Facebook told Motherboard it’s currently reviewing its policies on white supremacy, white nationalism, and white separatism after a series of meetings with civil rights leaders, reporting by Motherboard on these policies, and a forceful letter from a civil rights group formed under the direction of President John F. Kennedy.
Leaked internal documents show that Facebook’s content moderators are explicitly instructed to allow “white separatism” and “white nationalism” on the platform, but note that “white supremacy” is banned. Facebook makes this distinction because it argues in those documents that white nationalism “doesn’t seem to be always associated with racism (at least not explicitly.)”
Now, following that reporting, multiple leading civil rights groups and Black history scholars are calling for Facebook to change its stance, saying that separatism and nationalism are a thinly-veiled mask for white supremacy.
“The idea that they are making a distinction that is basically buying into what the white nationalists are trying to sell is deeply troubling,” Becky Monroe, the director of the Stop Hate Project at the Lawyers’ Committee for Civil Rights Under Law, told Motherboard in a phone call.
The organization was formed in 1963 at the request of John F. Kennedy at the height of the civil rights movement. Monroe told Motherboard the committee met with Facebook over the summer to discuss the issue, and, in a letter the committee wrote to the company earlier this month obtained by Motherboard, it says Facebook’s stance is at odds with the central tenet of Brown v. Board of Education, the foundational Supreme Court ruling which found the doctrine of racial segregation is inherently unequal.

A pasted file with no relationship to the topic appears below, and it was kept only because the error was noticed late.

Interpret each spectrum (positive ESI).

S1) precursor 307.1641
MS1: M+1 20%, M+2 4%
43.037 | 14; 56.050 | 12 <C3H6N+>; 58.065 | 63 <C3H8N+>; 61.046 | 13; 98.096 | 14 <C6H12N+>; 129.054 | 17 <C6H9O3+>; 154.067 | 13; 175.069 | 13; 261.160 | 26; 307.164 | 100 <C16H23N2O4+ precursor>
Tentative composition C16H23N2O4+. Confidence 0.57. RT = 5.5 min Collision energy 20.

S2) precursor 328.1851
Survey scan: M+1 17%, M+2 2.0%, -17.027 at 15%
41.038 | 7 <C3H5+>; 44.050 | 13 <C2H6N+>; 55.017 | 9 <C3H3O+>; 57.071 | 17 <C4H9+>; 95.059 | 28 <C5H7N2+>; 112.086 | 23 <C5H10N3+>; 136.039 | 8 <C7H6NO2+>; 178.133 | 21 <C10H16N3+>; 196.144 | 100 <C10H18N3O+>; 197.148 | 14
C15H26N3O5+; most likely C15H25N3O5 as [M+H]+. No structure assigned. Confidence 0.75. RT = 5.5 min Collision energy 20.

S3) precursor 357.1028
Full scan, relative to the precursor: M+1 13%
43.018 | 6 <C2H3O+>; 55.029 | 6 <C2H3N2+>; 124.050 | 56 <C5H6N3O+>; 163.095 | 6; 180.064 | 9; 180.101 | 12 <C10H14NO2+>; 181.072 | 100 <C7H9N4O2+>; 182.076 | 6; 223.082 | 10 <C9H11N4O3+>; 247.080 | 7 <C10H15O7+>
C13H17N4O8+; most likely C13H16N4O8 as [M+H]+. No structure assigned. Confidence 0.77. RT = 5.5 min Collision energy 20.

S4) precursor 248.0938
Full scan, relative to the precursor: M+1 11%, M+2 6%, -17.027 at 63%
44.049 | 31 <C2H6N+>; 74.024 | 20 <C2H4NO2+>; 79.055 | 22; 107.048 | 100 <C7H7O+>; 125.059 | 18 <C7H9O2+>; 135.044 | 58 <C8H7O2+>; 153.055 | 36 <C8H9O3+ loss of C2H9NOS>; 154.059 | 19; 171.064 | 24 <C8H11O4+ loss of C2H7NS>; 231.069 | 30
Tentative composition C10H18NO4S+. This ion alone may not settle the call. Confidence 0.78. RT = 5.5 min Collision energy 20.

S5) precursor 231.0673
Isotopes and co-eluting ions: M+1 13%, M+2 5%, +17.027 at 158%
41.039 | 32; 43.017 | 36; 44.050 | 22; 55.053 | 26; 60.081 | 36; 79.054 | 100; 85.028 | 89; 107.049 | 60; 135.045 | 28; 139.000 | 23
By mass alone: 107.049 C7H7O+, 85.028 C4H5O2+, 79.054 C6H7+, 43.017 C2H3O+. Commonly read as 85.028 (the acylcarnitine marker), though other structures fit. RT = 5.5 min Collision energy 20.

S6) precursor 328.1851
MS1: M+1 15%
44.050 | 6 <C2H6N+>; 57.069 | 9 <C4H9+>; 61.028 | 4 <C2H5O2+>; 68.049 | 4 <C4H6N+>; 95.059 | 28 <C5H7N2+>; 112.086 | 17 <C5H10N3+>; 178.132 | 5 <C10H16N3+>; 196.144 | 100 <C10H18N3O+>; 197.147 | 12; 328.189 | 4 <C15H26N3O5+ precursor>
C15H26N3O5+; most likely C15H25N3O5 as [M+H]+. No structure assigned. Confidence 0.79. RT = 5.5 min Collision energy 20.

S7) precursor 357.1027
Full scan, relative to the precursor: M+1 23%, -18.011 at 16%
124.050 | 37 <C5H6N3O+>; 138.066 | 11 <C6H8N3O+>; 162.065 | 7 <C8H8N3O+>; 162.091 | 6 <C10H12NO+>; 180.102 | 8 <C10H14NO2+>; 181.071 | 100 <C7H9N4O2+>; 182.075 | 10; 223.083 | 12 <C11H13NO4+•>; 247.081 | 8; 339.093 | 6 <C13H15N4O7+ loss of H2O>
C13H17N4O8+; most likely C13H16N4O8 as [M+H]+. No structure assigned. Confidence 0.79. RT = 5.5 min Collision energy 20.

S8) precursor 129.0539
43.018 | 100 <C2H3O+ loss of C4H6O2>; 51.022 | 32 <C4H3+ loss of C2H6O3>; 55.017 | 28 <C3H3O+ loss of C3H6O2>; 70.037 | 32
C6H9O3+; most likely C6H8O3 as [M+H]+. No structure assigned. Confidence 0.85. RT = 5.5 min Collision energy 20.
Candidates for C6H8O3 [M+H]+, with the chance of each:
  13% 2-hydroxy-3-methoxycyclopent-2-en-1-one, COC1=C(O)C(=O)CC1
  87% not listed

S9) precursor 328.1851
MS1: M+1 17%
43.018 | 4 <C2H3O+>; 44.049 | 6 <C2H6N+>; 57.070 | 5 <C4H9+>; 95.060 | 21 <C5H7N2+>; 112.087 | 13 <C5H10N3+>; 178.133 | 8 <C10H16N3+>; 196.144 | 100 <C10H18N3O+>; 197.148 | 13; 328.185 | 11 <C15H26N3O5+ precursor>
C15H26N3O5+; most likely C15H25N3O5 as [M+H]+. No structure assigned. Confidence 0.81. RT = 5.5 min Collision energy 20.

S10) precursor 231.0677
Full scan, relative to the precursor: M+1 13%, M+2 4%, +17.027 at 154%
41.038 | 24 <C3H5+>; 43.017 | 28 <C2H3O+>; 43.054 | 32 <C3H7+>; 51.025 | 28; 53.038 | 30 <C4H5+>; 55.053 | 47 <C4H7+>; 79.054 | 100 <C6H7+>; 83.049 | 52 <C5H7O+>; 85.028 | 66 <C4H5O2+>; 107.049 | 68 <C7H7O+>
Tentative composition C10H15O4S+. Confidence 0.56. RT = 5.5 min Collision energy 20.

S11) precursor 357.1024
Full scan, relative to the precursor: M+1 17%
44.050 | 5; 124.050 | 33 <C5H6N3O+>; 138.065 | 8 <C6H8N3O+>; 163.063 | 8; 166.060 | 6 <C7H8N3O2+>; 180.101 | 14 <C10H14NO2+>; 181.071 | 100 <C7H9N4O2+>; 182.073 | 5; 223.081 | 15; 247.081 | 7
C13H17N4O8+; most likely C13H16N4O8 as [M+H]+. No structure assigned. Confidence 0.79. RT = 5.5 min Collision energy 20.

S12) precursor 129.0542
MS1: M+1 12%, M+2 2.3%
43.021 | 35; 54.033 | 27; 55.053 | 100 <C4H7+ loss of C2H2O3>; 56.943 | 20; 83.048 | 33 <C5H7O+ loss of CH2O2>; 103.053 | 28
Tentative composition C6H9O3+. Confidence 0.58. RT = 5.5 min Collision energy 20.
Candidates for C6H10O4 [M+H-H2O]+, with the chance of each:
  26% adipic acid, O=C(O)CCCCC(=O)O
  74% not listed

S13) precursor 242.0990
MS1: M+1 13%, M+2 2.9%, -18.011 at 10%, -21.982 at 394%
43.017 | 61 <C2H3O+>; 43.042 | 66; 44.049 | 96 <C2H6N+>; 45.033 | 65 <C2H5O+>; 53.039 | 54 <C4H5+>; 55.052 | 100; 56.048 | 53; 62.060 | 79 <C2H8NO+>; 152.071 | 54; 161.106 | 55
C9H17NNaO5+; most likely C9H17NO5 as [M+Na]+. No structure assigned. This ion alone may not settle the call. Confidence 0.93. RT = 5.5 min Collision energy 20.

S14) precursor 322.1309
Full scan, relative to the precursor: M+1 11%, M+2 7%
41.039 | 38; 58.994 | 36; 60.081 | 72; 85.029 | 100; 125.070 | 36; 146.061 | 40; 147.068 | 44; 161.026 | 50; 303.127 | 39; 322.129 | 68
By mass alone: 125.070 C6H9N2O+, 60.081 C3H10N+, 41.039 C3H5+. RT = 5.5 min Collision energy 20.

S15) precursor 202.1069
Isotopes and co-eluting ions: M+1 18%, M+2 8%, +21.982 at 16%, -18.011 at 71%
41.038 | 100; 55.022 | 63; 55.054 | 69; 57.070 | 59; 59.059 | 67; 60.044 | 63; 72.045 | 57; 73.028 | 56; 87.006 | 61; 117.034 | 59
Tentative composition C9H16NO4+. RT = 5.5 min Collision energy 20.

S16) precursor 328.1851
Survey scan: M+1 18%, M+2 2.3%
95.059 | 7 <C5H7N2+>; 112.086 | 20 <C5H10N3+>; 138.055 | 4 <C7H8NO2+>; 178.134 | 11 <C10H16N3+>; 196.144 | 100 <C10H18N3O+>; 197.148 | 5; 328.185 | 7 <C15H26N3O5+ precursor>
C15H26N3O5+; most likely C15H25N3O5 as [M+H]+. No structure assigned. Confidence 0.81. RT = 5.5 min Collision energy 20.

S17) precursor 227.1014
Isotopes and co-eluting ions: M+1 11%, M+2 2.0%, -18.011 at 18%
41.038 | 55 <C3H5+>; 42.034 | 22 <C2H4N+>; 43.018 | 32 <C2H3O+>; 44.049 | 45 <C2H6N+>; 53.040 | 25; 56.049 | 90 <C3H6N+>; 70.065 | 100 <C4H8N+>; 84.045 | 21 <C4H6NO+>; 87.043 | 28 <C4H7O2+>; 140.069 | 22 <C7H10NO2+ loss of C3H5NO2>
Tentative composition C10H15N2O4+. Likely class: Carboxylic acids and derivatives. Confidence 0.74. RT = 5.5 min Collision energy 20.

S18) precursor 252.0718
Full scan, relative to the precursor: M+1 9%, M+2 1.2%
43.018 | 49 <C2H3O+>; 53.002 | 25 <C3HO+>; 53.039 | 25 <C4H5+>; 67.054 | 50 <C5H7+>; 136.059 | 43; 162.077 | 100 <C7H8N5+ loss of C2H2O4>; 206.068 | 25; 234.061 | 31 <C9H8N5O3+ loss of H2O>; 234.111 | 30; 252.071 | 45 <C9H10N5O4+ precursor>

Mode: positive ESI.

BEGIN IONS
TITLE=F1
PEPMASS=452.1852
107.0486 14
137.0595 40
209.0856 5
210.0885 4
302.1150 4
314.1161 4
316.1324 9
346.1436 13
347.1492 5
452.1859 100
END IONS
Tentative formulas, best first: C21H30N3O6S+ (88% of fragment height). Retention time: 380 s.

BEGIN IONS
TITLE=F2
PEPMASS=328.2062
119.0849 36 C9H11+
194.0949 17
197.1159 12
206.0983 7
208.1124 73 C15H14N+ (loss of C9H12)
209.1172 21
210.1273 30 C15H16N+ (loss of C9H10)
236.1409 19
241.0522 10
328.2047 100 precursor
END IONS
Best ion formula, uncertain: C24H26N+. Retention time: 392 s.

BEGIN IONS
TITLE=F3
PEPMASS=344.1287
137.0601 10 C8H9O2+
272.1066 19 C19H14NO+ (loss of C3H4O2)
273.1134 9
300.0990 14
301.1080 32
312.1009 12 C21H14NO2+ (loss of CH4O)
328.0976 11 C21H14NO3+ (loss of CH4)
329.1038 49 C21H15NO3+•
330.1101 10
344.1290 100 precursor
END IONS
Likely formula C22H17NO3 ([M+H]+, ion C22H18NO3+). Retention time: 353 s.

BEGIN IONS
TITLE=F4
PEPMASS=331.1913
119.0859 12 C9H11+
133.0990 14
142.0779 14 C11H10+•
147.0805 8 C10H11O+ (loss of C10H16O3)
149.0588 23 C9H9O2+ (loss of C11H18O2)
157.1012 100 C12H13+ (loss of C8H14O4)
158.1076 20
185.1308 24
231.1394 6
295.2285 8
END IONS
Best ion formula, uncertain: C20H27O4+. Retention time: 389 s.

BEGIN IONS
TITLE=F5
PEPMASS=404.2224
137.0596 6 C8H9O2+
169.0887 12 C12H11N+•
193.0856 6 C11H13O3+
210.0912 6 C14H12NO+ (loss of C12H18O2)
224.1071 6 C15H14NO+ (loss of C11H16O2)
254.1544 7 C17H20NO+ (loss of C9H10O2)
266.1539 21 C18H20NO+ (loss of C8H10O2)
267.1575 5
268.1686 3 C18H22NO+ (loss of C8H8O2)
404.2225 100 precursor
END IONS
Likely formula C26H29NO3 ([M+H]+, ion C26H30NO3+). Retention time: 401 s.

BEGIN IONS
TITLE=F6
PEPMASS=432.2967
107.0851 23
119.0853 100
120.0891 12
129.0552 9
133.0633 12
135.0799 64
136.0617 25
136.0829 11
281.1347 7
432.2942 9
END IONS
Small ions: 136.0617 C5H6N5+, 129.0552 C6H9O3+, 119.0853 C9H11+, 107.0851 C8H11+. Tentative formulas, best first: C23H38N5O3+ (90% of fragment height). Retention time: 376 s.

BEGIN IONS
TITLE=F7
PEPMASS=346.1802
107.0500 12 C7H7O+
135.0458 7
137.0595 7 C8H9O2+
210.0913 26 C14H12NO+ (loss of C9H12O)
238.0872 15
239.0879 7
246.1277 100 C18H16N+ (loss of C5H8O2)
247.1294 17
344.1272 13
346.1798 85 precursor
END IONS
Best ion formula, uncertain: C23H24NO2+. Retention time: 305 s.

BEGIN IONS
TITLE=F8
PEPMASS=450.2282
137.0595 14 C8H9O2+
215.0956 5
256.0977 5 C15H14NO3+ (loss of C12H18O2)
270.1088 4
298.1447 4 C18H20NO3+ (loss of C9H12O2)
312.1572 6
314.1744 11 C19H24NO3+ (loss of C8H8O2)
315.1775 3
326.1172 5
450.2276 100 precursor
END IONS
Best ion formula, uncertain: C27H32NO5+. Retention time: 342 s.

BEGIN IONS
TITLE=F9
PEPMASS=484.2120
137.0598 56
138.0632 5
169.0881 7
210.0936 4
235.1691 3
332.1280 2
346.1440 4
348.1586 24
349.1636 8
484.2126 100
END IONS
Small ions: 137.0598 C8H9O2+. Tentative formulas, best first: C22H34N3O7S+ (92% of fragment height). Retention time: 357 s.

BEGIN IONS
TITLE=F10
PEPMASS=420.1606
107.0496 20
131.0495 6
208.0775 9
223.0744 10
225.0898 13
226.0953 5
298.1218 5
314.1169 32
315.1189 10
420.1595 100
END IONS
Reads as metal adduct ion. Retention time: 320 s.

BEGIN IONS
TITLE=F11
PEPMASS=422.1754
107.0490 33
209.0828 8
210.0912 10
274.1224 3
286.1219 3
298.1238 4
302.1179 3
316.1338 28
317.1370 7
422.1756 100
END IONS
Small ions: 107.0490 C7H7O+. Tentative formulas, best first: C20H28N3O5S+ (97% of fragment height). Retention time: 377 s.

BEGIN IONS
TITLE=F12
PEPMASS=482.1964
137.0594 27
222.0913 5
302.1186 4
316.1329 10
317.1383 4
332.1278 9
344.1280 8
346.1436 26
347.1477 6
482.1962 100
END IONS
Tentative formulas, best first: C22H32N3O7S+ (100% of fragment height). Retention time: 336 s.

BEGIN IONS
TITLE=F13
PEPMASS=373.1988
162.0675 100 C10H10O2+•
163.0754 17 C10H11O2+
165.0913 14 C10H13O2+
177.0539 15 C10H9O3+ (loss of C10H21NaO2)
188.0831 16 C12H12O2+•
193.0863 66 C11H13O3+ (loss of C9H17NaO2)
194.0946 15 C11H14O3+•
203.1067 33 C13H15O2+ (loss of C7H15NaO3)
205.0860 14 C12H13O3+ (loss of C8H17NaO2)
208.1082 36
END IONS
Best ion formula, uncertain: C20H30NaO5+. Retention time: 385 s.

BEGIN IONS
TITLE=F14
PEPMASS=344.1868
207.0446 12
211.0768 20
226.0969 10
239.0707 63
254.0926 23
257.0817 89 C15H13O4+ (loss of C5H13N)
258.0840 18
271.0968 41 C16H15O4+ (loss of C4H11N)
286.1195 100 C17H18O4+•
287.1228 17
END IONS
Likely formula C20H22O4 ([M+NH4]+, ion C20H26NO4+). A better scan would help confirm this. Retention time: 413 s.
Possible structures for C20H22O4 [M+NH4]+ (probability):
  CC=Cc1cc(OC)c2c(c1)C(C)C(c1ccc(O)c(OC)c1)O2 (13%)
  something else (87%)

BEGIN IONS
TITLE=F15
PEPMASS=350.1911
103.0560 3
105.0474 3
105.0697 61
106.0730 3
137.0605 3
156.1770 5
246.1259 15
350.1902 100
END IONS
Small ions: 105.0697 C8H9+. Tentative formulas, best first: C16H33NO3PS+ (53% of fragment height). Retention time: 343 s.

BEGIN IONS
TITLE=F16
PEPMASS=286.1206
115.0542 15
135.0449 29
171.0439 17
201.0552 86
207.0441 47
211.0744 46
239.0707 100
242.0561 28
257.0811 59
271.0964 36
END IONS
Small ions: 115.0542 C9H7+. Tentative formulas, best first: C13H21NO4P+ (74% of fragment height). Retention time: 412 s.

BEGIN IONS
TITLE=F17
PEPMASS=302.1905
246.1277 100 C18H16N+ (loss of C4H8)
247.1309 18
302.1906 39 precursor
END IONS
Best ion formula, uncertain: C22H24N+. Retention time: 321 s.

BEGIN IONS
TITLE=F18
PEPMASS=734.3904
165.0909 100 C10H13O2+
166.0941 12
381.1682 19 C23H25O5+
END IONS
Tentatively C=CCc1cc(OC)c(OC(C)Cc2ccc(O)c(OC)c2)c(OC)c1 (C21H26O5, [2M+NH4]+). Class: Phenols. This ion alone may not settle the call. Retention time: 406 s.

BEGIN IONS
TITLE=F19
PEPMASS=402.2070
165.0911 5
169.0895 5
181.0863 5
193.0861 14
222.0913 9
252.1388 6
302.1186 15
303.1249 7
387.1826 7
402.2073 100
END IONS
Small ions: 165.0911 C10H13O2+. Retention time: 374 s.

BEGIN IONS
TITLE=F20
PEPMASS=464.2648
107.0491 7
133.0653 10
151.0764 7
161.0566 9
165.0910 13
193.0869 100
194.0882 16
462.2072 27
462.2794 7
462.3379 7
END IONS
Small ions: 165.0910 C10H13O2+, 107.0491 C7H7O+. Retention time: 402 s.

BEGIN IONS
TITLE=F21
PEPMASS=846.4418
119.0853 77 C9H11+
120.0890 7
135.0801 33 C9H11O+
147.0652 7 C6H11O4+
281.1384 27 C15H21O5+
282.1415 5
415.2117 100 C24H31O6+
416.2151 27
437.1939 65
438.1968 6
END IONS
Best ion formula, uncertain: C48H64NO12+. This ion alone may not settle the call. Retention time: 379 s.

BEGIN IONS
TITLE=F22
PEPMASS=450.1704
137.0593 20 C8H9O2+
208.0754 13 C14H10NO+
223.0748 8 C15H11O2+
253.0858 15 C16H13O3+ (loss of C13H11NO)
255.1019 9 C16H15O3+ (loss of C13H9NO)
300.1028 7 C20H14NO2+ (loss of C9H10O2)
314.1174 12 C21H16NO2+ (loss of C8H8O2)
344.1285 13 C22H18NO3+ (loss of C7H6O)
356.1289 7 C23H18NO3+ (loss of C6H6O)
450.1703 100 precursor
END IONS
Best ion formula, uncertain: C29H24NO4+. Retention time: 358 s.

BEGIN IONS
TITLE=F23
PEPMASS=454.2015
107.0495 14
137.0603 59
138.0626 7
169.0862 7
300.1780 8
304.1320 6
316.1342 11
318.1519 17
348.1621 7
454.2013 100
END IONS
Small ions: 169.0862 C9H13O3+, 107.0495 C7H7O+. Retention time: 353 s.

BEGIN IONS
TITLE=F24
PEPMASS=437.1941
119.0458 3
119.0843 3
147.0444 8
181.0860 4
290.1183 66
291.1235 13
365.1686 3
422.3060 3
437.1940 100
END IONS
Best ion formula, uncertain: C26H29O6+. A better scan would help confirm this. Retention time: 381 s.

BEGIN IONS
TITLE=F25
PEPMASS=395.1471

“By attempting to distinguish white supremacy from white nationalism and white separatism, Facebook ignores centuries of history, legal precedent, and expert scholarship that all establish that white nationalism and white separatism are white supremacy,” the letter states (emphasis theirs.) “Indeed, when we met with your company this summer, both our staff as well as the staff at Facebook, were unable to identify an example of white nationalism or white separatism that was not white supremacist.